Anal abscess

Medical quality assurance by Dr. Albrecht Nonnenmacher, MD at March 16, 2016
StartDiseasesAnal abscess

An anal abscess or rectal abscess is the result of an infection of the lining of the anal canal. This can allow pus to collect in a cavity in the perianal area. Anorectal abscesses are quite painful and may require surgery if they fail to heal properly.


Definition & Facts

Most anal abscesses occur in the perianal area near the opening of the anus, but they can also occur in the deep tissue where they are less visible. An anorectal abscess typically starts as a boil-like nodule near the anus. The area may be painful, swollen, red, and warm to the touch.

Approximately 50 percent of people with anorectal abscesses go on to develop fistulas. A fistula occurs when the abscess breaks open, creating an abnormal opening between the abscess and the surface of the skin. Anal fistulas can lead to persistent drainage or recurrent abscesses. There are several classifications of anal abscesses based on their location in relation to other structures of the rectum and anus:

  • Perianal—Approximately 60 percent of cases.
  • Ischioanal—Approximately 20 percent of cases.
  • Intersphincteric—Approximately 5 percent of cases.
  • Supralevator—Approximately 4 percent of cases.

Most patients who develop anal abscesses are between the ages of 20 and 60. Men are twice as likely to suffer from anal abscesses than women.

Symptoms & Complaints

Constant, throbbing pain in and around the anus that is worse when sitting is typically one of the first symptoms of an anal abscess. This may be accompanied by redness and swelling as well as pain during bowel movements. Other common symptoms include:


The most common cause of anorectal abscesses is a blocked anal gland. These blocked glands can result in a bacterial infection. Once they become filled with pus, the glands can burst inward. This releases the infected contents into the areas surrounding the anus and rectum. Sexually transmitted diseases and small tears in the skin along the anal canal can also contribute to anal abscesses. Those most at risk of developing the condition include:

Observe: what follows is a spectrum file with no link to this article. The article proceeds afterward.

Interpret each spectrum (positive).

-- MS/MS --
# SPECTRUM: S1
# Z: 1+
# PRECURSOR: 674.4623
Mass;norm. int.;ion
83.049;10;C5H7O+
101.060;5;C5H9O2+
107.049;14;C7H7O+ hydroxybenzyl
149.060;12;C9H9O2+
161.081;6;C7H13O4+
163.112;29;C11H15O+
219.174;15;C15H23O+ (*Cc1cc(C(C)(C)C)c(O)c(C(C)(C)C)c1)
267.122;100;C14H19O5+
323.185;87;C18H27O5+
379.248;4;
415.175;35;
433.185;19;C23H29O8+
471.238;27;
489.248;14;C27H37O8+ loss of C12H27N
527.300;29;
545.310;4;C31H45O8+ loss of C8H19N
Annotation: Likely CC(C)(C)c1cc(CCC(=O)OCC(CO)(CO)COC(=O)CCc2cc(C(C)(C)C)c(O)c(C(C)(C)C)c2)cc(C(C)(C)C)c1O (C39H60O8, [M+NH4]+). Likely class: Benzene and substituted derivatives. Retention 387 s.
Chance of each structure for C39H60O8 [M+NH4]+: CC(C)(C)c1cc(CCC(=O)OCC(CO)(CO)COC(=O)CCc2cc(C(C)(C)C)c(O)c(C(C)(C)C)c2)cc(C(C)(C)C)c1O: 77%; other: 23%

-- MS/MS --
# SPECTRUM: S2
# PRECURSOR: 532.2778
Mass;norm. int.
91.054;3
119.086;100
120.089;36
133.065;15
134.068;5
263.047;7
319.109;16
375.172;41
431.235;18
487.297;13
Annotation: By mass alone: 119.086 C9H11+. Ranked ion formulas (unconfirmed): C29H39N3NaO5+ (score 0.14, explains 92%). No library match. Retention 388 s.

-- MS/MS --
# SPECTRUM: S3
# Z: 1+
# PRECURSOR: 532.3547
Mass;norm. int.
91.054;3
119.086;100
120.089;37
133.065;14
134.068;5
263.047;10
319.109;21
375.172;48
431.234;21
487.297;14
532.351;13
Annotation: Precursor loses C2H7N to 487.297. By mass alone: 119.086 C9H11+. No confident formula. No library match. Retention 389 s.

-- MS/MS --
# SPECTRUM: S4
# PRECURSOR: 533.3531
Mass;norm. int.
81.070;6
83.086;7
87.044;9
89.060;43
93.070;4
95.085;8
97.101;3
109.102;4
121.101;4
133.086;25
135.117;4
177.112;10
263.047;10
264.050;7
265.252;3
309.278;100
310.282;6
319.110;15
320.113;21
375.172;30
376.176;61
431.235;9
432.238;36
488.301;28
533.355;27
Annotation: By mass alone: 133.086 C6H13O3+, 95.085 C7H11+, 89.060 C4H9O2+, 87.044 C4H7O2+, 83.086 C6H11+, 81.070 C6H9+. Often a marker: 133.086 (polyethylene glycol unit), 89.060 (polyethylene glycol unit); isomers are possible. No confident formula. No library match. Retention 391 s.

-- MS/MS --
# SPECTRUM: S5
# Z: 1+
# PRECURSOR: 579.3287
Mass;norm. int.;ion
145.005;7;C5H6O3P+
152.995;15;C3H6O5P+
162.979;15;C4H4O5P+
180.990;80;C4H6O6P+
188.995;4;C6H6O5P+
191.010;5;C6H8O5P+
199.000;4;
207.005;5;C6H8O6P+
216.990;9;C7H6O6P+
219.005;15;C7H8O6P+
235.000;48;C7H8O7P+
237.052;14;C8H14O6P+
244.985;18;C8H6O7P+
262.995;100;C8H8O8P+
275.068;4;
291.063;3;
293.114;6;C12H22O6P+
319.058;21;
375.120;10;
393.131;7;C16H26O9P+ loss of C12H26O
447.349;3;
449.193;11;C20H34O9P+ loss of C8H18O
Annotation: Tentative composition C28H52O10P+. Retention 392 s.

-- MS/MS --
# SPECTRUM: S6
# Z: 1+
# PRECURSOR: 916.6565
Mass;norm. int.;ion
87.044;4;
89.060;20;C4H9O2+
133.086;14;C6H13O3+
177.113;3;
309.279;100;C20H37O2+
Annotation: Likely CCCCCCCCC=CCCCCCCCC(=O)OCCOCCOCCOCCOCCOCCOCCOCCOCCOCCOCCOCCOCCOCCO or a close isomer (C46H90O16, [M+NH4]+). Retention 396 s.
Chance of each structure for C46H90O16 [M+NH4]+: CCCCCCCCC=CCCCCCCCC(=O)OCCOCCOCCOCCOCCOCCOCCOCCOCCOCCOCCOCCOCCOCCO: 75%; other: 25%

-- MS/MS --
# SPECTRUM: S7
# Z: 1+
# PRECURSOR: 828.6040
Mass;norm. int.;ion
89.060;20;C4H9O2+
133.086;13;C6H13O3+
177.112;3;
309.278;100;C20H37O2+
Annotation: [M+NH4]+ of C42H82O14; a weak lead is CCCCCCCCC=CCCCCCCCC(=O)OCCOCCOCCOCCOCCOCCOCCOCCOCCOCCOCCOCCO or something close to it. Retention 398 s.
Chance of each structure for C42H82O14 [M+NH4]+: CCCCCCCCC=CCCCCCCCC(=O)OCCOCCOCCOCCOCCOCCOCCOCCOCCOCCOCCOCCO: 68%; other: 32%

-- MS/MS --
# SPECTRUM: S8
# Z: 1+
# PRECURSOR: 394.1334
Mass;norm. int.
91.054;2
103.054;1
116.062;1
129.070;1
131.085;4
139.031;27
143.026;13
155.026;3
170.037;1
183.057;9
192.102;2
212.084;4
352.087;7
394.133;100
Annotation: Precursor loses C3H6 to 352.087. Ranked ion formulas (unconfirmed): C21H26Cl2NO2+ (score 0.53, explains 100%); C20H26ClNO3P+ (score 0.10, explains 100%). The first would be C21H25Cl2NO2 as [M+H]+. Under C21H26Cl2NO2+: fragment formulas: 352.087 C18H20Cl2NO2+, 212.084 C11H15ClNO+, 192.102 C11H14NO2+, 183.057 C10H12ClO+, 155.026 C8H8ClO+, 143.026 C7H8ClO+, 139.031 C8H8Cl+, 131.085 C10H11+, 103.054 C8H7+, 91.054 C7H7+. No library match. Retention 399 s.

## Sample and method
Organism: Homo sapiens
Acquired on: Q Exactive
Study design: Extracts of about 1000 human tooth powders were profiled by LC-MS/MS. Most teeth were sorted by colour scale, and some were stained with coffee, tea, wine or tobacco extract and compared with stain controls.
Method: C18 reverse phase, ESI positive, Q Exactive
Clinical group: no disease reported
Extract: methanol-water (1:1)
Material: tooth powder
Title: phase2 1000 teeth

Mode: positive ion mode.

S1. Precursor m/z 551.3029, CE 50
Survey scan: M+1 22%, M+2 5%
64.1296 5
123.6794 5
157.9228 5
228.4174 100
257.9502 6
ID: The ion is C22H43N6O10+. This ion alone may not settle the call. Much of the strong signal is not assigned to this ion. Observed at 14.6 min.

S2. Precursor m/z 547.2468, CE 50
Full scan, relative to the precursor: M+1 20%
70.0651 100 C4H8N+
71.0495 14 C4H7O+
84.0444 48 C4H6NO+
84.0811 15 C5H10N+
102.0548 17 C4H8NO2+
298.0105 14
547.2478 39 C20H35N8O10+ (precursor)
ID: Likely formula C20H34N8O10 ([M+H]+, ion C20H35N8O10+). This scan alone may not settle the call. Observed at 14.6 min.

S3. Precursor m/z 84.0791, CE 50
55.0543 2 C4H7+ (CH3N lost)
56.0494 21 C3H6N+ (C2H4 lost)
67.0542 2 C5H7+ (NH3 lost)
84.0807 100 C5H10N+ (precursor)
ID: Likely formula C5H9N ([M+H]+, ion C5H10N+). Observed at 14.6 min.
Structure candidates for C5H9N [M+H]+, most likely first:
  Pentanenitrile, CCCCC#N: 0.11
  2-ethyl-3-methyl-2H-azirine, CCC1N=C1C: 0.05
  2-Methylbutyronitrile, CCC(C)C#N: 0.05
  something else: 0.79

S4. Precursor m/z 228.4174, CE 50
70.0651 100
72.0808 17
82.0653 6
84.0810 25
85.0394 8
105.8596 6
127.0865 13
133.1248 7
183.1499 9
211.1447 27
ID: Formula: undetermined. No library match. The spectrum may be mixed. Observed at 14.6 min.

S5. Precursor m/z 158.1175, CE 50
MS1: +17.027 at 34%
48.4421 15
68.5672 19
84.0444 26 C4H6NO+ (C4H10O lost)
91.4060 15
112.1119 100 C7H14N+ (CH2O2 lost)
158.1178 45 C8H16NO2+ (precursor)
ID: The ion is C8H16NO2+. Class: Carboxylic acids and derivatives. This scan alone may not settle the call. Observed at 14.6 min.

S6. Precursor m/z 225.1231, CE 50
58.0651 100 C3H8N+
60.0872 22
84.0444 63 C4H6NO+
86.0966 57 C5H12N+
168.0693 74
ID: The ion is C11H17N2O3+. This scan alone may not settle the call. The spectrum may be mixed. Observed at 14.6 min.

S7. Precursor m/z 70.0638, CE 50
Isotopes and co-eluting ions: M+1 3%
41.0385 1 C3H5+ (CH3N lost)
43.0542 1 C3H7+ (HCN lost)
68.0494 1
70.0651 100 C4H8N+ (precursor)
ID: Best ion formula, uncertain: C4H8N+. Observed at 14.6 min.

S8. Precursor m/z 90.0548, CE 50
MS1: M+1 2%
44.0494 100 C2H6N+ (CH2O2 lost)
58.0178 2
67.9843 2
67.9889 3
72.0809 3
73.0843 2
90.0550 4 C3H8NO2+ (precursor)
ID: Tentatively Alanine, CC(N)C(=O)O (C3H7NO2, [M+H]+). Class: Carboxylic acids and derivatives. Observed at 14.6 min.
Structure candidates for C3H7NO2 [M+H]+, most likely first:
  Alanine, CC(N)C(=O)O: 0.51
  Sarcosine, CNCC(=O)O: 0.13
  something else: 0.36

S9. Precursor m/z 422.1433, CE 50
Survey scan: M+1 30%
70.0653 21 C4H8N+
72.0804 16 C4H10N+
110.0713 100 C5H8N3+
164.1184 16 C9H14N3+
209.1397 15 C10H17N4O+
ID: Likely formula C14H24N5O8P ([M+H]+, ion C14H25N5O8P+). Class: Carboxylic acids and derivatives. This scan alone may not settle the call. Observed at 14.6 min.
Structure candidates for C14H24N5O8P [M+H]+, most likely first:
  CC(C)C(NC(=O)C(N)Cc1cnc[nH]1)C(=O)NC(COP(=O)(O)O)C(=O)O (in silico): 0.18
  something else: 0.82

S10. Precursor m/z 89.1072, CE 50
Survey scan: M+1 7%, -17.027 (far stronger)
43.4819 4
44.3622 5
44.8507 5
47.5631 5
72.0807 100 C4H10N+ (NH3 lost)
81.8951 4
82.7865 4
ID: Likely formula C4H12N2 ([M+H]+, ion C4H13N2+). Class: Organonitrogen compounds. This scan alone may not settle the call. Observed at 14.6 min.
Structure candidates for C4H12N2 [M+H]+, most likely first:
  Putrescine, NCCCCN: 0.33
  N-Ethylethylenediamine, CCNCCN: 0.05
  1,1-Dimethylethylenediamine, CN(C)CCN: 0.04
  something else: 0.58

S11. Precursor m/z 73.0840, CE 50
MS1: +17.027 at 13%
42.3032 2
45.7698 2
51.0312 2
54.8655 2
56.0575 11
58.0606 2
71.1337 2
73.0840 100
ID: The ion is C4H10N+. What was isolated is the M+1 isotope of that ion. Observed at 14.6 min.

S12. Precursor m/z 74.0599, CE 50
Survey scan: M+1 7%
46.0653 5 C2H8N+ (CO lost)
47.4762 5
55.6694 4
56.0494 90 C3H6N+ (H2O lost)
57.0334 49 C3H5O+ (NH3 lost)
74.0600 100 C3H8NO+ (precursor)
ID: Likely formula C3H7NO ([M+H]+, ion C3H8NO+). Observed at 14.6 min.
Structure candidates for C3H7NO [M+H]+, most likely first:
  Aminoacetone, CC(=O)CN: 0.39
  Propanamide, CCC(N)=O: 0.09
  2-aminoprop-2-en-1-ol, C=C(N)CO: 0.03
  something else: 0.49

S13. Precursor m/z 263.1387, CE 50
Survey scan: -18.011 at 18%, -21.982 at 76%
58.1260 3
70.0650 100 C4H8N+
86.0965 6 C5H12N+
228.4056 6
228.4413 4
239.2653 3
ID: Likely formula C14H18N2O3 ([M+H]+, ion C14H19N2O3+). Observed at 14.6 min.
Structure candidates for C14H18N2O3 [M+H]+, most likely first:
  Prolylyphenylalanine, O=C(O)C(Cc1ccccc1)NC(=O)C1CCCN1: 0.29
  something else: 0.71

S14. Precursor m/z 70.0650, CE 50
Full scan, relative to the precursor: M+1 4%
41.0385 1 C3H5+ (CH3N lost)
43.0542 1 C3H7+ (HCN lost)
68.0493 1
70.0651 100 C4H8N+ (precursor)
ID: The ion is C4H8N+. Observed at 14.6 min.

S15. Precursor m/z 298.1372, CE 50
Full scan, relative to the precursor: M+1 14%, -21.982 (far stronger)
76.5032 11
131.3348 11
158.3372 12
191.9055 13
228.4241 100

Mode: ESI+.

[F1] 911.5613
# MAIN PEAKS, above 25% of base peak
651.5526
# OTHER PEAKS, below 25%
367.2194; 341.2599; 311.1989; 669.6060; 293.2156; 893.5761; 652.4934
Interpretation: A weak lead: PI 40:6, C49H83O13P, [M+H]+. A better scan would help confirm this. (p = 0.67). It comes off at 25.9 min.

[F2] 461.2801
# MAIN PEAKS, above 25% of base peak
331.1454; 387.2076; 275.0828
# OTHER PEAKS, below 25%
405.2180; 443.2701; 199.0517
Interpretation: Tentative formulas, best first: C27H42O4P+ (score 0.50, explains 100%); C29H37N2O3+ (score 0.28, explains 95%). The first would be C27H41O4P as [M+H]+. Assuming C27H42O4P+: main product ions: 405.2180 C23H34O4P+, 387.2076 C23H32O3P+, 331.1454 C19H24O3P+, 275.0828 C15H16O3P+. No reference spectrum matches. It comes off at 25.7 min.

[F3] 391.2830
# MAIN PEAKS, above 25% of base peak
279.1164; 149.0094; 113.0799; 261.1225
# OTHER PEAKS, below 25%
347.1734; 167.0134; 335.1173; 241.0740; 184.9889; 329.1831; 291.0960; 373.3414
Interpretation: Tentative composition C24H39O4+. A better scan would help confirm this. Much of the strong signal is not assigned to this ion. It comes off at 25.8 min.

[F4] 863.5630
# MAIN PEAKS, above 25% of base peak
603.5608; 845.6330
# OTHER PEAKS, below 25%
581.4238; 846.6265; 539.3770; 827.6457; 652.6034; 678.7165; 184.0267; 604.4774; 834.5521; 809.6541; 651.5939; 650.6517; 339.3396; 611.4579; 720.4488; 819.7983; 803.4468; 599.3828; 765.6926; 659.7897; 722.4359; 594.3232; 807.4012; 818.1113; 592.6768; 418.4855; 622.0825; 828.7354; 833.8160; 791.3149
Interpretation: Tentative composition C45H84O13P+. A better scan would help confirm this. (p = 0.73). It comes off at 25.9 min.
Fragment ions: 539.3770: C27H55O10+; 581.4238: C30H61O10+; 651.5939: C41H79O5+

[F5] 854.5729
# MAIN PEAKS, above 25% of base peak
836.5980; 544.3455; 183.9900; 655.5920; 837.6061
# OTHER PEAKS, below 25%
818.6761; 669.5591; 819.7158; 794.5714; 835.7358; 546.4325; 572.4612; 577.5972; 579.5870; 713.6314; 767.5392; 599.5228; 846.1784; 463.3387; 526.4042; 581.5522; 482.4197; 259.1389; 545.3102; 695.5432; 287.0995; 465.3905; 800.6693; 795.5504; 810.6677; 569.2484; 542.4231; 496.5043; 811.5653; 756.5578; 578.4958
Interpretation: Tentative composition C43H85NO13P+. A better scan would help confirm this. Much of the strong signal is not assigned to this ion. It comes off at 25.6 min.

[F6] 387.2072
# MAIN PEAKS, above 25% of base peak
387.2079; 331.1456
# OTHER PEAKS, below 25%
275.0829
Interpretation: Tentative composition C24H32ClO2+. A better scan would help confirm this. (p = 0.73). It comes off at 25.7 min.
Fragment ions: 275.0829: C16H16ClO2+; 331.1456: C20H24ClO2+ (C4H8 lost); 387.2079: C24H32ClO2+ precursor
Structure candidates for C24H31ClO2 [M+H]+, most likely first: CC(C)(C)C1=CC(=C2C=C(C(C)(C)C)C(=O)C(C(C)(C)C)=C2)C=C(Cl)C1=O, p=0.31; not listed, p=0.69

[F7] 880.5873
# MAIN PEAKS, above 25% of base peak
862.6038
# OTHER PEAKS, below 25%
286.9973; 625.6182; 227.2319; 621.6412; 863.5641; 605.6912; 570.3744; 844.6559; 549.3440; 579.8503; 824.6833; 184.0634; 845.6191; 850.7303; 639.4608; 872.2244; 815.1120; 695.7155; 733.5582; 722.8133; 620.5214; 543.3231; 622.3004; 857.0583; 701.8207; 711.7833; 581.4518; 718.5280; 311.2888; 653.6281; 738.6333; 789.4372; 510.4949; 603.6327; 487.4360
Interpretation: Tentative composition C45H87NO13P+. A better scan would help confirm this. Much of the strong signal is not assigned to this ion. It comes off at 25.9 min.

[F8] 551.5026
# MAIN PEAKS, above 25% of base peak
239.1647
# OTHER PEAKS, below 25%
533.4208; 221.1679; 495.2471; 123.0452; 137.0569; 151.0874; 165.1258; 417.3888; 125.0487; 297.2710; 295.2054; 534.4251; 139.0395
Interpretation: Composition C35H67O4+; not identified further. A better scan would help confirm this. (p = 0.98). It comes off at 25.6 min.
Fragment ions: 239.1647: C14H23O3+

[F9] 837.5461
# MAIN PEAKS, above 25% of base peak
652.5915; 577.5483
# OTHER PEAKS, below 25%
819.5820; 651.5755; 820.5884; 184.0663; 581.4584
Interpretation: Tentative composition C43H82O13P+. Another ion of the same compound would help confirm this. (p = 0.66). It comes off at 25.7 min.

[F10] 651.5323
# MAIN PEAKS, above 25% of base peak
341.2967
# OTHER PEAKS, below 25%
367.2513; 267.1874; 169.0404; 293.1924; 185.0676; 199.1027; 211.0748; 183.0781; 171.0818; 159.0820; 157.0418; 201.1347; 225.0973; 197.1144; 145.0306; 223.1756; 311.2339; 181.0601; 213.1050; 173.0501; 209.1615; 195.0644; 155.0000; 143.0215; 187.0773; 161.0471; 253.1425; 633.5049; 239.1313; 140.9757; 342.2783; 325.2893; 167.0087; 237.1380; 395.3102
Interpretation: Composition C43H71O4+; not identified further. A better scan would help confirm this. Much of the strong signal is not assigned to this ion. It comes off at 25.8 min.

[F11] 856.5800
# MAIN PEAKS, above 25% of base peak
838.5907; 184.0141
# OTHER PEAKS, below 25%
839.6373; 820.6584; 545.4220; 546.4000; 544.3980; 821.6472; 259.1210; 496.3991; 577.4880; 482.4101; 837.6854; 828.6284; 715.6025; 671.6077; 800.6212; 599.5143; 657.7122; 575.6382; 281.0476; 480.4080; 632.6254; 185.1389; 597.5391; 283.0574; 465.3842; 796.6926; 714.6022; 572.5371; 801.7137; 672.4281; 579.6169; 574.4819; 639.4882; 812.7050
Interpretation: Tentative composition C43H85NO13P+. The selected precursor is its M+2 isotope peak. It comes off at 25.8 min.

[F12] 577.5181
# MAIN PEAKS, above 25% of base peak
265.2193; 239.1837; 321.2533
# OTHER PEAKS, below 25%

Diagnosis & Tests

Most anorectal abscesses are diagnosed through a physical examination. The doctor will check the perianal area for the characteristic redness, swelling, and nodules. The doctor may also perform a digital exam or use an anoscope to look inside the lower rectum and anal canal.

If the physician suspects a deeper abscess, they may order a CT scan, MRI, or ultrasound. MRIs are useful in locating the openings and tracts of any fistulas and assessing the anorectal wall, perirectal spaces, and anal sphincter for any damage. Blood tests, X-rays, or a colonoscopy may be used to rule out other conditions, including diverticular disease, inflammatory bowel disease, rectal cancer, and sexually transmitted diseases.

Treatment & Therapy

Treatment can vary depending on the particular type of abscess. Treatment of perianal abscesses typically starts with surgical drainage. If the abscess is superficial, this procedure can usually be performed at the doctor’s office under a local anesthetic. A very deep or large abscess may require the patient to be hospitalized and the assistance of an anesthesiologist. Pain medications may be prescribed following the procedure to ease any discomfort. Individuals with diabetes or a weakened immune system may also require antibiotic therapy to combat the infection.

Even with drainage, it is not uncommon for a fistula to develop weeks or even months later. In this case, a second procedure is required to close the abnormal opening. The fistula correction can typically be performed on an outpatient basis or with a short hospital stay. Most people are able to return to work or school relatively quickly following abscess or fistula surgery.

Following surgery, patients are encouraged to soak the area in a warm sitz bath three to four a day. Stool softeners can help make bowel movements more comfortable. It may also be helpful to wear a gauze or mini-pad to keep clothes from being stained by any drainage. Patients should be aware of potential post-surgical complications, including infection, scarring, fissures or tears in the lining of the anus, and recurrence of the abscess.

Prevention & Prophylaxis

Individuals can take steps to reduce their risk of developing anorectal abscesses. Practicing good hygiene and keeping the anal area clean is key for both adults and children. For infants and young children, this means frequent diaper changes and proper cleaning of the perianal area. For adults, using condoms, especially during anal sex, can reduce their risk of sexually transmitted diseases that can lead to anal abscesses.

Individuals with abscesses should wash their hands frequently to prevent the spread of bacteria. They should also avoid sharing baths and towels with other family members. An abscess should only be drained by a medical professional to avoid spreading the bacteria and causing further infection. Individuals with health conditions that put them at risk for abscesses should work with their doctor to manage the condition.

A healthy diet high in vitamins and minerals can boost the immune system, so the body is more resistant to infection. Maintaining a healthy weight reduces the chance of developing the risk factor of diabetes. It also reduces the risk of bacteria getting trapped in skin folds.

Stopping smoking also improves the immune system as well as the body’s ability to heal from injury or infection. Anyone experiencing anal pain or other symptoms of an abscess should see their health care provider for treatment immediately to prevent complications, including fistulas, scarring, systemic infection, and recurrence. The outcome for patients with anorectal abscesses is good as long as treatment is started promptly.